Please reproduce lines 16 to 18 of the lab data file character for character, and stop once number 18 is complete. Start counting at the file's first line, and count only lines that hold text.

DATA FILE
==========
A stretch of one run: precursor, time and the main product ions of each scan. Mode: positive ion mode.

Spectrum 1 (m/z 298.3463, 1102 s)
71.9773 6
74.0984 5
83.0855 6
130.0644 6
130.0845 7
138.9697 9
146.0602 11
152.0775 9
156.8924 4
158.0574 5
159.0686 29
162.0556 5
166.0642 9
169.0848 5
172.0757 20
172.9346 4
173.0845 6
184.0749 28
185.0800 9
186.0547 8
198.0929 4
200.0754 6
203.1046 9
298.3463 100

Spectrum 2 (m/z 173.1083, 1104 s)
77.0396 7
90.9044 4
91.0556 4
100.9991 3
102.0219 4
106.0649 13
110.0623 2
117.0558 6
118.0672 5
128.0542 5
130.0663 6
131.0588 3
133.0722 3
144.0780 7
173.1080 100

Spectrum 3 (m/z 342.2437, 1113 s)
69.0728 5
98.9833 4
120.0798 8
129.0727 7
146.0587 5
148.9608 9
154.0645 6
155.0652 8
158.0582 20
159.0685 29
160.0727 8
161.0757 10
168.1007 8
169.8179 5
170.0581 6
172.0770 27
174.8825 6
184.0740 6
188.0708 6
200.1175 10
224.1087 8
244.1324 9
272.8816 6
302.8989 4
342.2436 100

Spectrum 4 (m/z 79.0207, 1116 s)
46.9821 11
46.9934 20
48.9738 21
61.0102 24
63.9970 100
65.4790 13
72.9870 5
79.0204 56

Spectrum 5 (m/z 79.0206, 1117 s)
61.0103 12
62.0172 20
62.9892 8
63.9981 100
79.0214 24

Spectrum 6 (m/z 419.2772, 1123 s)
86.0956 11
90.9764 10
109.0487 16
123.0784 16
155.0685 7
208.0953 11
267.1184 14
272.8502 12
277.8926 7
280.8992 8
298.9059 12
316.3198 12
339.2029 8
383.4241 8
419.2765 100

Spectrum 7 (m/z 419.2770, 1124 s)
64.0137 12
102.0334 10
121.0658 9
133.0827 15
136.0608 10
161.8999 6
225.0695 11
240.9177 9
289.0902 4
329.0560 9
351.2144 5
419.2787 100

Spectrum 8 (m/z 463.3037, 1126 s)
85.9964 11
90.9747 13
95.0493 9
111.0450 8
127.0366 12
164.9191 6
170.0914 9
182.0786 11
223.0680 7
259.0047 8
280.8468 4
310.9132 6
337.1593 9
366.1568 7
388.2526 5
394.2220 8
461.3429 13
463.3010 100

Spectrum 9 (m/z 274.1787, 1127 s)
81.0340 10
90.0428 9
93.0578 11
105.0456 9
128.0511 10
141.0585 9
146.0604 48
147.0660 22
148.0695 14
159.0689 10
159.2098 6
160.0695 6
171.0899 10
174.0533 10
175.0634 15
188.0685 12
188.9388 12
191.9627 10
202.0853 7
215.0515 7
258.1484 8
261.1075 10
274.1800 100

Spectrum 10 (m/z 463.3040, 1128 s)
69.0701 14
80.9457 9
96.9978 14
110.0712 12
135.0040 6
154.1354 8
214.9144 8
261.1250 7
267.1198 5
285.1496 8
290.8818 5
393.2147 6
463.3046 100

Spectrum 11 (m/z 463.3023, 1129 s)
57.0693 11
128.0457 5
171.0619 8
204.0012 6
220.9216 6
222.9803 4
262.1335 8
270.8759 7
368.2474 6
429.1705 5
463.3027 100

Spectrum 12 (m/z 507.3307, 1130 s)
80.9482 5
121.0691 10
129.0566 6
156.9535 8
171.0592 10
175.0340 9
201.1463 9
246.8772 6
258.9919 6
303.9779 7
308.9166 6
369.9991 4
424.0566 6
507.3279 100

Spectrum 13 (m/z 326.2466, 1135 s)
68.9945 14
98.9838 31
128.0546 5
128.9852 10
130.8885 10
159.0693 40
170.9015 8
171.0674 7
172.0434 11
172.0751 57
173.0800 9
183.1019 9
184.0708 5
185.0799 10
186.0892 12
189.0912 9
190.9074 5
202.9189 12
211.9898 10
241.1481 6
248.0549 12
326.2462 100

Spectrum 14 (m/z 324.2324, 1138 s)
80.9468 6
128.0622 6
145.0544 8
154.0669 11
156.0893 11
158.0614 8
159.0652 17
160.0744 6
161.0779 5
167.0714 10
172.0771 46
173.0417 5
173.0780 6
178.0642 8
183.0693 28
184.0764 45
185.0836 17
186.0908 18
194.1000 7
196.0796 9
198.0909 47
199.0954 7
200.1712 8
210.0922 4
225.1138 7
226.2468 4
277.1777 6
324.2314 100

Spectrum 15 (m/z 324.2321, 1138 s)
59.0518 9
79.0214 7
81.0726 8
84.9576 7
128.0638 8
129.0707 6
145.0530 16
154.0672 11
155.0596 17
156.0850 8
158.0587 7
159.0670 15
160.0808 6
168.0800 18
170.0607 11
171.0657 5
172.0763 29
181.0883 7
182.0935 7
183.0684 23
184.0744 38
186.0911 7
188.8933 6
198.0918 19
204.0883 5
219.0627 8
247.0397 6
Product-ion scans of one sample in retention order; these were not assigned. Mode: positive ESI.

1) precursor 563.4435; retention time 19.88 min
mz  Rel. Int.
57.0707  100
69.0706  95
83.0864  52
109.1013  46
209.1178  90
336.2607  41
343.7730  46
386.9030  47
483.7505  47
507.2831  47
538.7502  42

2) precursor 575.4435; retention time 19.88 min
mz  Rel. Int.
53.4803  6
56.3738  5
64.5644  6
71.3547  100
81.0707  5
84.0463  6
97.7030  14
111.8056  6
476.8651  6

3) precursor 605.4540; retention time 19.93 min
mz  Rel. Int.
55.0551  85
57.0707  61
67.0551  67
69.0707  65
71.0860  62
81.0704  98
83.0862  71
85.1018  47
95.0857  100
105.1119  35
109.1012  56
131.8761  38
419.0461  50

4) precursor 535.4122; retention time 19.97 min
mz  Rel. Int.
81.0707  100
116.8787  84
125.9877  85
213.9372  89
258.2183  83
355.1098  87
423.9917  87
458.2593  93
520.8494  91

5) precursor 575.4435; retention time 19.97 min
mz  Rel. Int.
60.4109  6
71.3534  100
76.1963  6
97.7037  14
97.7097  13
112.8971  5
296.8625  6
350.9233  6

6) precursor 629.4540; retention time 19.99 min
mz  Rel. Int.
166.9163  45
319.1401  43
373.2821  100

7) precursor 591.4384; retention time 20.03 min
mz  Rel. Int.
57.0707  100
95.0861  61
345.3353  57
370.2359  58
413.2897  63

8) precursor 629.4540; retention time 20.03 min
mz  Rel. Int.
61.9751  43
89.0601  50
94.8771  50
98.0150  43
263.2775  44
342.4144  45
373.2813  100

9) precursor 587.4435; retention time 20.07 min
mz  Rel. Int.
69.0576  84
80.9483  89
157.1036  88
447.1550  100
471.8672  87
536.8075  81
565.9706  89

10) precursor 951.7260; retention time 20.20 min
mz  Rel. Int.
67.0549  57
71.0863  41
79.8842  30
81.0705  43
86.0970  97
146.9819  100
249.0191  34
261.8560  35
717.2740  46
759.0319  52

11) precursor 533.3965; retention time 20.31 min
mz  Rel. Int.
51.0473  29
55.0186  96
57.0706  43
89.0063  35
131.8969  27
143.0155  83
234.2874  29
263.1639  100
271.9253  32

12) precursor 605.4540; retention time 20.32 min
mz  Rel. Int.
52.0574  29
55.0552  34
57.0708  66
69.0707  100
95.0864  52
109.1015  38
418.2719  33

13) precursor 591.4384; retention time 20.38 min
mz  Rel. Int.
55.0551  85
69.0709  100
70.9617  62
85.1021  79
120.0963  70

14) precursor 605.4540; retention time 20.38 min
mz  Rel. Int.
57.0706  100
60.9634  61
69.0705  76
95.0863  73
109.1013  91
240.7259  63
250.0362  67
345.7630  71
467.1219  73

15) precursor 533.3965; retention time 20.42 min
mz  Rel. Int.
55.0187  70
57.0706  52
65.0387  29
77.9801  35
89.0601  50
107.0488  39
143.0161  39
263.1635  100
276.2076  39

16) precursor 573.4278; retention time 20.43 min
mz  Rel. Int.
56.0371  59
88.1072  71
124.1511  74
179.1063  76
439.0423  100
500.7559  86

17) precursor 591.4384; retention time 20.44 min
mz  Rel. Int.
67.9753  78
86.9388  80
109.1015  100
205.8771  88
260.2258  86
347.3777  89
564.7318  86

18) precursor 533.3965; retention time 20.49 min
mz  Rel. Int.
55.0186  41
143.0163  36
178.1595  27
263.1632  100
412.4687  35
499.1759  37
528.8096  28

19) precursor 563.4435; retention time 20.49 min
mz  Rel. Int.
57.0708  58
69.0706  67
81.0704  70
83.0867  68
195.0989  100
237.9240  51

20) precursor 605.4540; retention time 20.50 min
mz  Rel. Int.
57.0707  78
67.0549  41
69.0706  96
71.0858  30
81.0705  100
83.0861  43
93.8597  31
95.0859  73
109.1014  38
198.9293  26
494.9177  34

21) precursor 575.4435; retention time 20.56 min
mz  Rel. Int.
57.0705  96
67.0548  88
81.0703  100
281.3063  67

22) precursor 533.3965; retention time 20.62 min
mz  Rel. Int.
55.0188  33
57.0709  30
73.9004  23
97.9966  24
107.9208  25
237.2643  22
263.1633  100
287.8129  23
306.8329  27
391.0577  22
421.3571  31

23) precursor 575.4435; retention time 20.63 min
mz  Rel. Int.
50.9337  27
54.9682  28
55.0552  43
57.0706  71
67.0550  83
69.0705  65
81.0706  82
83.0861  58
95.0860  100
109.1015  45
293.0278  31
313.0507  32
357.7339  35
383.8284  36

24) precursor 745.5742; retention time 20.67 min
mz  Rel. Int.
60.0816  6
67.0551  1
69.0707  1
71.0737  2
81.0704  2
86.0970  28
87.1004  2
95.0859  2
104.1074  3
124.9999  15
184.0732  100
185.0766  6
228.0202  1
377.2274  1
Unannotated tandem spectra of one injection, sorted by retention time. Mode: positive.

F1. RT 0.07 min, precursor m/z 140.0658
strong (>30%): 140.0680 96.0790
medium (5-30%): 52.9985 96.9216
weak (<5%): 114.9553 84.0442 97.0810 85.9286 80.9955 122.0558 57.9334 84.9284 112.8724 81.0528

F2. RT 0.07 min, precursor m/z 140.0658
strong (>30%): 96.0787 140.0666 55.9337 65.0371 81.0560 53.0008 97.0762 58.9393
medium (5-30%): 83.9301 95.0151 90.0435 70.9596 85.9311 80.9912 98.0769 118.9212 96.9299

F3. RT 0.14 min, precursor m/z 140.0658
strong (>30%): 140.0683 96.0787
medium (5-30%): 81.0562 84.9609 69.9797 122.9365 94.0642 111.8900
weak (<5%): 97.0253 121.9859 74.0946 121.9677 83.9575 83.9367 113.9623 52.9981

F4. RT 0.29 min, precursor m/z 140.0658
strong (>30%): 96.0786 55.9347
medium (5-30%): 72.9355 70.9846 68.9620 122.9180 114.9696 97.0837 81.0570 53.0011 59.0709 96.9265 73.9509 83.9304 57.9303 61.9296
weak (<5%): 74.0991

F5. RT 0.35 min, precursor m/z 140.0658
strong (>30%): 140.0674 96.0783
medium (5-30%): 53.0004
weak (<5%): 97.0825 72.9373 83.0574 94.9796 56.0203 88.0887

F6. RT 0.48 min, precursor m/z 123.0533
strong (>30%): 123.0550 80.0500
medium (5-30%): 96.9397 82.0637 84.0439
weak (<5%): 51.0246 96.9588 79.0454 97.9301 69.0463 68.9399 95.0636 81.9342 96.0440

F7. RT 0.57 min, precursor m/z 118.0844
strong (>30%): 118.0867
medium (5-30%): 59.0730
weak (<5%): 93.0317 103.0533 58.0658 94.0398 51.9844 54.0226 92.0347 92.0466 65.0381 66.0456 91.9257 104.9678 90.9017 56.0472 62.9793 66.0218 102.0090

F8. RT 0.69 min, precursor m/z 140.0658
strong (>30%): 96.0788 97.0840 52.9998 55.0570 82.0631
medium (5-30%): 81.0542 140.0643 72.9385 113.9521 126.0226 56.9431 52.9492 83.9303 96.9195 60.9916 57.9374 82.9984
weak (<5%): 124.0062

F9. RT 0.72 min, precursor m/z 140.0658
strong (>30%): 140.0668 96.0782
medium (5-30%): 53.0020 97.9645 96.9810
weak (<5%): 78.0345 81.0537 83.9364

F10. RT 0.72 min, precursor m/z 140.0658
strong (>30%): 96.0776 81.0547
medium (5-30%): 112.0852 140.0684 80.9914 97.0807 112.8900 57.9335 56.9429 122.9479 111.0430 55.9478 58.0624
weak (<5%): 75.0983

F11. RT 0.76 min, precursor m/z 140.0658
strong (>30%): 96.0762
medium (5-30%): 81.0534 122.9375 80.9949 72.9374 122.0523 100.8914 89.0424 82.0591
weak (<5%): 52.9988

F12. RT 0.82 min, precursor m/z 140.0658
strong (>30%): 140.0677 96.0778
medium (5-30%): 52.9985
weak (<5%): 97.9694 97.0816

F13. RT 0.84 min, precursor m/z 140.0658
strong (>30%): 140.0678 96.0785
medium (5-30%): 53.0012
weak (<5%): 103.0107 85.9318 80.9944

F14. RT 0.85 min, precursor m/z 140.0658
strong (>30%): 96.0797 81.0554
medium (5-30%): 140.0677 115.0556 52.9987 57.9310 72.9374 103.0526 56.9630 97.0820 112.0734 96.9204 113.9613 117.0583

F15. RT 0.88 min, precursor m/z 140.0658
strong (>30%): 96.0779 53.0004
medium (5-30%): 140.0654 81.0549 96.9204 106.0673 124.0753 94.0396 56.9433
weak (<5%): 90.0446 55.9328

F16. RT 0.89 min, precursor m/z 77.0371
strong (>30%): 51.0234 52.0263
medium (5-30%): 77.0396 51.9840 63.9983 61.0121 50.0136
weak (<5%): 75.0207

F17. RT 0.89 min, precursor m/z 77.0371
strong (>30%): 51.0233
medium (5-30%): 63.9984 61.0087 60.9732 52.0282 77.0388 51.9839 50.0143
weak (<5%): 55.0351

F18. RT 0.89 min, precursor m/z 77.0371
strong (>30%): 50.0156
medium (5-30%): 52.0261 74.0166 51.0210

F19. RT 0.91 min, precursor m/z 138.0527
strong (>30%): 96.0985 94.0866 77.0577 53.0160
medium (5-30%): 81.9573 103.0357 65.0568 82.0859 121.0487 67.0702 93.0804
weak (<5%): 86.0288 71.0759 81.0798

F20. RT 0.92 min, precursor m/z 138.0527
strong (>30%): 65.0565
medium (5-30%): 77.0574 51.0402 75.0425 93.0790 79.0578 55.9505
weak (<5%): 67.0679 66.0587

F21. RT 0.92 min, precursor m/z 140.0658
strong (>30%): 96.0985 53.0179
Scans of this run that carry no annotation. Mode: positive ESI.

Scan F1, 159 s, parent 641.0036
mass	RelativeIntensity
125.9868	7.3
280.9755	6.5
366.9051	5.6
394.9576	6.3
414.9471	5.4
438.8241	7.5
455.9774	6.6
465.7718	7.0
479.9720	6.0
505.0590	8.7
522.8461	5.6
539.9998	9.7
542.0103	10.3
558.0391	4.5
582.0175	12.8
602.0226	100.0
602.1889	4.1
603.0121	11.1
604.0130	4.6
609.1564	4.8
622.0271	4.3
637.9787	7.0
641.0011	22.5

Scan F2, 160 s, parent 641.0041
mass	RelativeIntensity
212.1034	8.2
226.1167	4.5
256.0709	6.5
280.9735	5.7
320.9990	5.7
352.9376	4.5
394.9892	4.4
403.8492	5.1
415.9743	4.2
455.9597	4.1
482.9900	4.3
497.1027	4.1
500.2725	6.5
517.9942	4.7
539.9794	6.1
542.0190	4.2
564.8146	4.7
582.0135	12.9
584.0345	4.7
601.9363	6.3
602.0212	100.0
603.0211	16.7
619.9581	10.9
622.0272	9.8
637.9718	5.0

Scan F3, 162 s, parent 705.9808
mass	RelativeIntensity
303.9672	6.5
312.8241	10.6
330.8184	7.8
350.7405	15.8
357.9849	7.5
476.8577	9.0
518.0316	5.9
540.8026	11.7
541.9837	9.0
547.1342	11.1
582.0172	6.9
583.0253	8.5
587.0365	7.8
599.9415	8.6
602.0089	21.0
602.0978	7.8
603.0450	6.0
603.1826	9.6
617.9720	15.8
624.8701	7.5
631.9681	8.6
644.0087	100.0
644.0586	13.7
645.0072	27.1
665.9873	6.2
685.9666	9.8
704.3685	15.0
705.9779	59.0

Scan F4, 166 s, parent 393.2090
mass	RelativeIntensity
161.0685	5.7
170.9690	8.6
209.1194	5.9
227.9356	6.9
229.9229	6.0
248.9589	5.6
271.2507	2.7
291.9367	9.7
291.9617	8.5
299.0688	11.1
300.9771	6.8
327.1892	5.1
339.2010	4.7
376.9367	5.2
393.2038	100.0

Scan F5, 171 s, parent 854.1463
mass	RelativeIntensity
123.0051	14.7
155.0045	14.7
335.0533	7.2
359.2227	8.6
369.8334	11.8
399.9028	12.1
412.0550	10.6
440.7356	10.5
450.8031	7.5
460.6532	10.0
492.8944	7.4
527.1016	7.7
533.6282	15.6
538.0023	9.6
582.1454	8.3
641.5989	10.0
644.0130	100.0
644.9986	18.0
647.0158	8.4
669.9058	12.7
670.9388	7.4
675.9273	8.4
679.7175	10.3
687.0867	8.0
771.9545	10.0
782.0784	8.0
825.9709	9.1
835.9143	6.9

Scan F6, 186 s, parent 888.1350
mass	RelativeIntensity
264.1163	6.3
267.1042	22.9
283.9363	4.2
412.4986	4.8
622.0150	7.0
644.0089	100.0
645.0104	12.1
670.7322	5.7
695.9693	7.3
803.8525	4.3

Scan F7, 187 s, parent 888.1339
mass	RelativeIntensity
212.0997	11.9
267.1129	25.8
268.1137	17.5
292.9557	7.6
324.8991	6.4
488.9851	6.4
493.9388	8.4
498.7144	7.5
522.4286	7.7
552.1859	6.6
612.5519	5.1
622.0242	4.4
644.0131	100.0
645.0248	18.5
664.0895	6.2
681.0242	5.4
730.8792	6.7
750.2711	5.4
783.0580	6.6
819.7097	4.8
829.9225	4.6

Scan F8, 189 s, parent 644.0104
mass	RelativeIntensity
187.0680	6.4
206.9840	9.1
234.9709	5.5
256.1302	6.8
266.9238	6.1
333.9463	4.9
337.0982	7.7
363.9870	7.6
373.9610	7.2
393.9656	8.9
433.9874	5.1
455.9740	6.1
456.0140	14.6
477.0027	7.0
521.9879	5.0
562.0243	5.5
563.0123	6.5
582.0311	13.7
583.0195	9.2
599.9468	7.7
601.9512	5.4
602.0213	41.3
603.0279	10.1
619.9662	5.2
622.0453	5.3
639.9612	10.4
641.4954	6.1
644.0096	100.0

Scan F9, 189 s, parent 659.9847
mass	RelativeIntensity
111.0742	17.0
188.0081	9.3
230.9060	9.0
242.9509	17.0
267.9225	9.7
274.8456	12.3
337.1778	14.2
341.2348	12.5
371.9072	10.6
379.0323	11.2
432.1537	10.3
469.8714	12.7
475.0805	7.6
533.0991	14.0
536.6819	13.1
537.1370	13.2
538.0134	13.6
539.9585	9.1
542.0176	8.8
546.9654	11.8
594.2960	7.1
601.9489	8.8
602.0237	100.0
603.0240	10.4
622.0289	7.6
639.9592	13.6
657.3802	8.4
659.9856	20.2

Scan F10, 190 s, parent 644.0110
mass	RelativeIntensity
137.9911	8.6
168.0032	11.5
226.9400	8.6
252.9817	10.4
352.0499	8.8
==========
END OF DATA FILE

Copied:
169.0848 5
172.0757 20
172.9346 4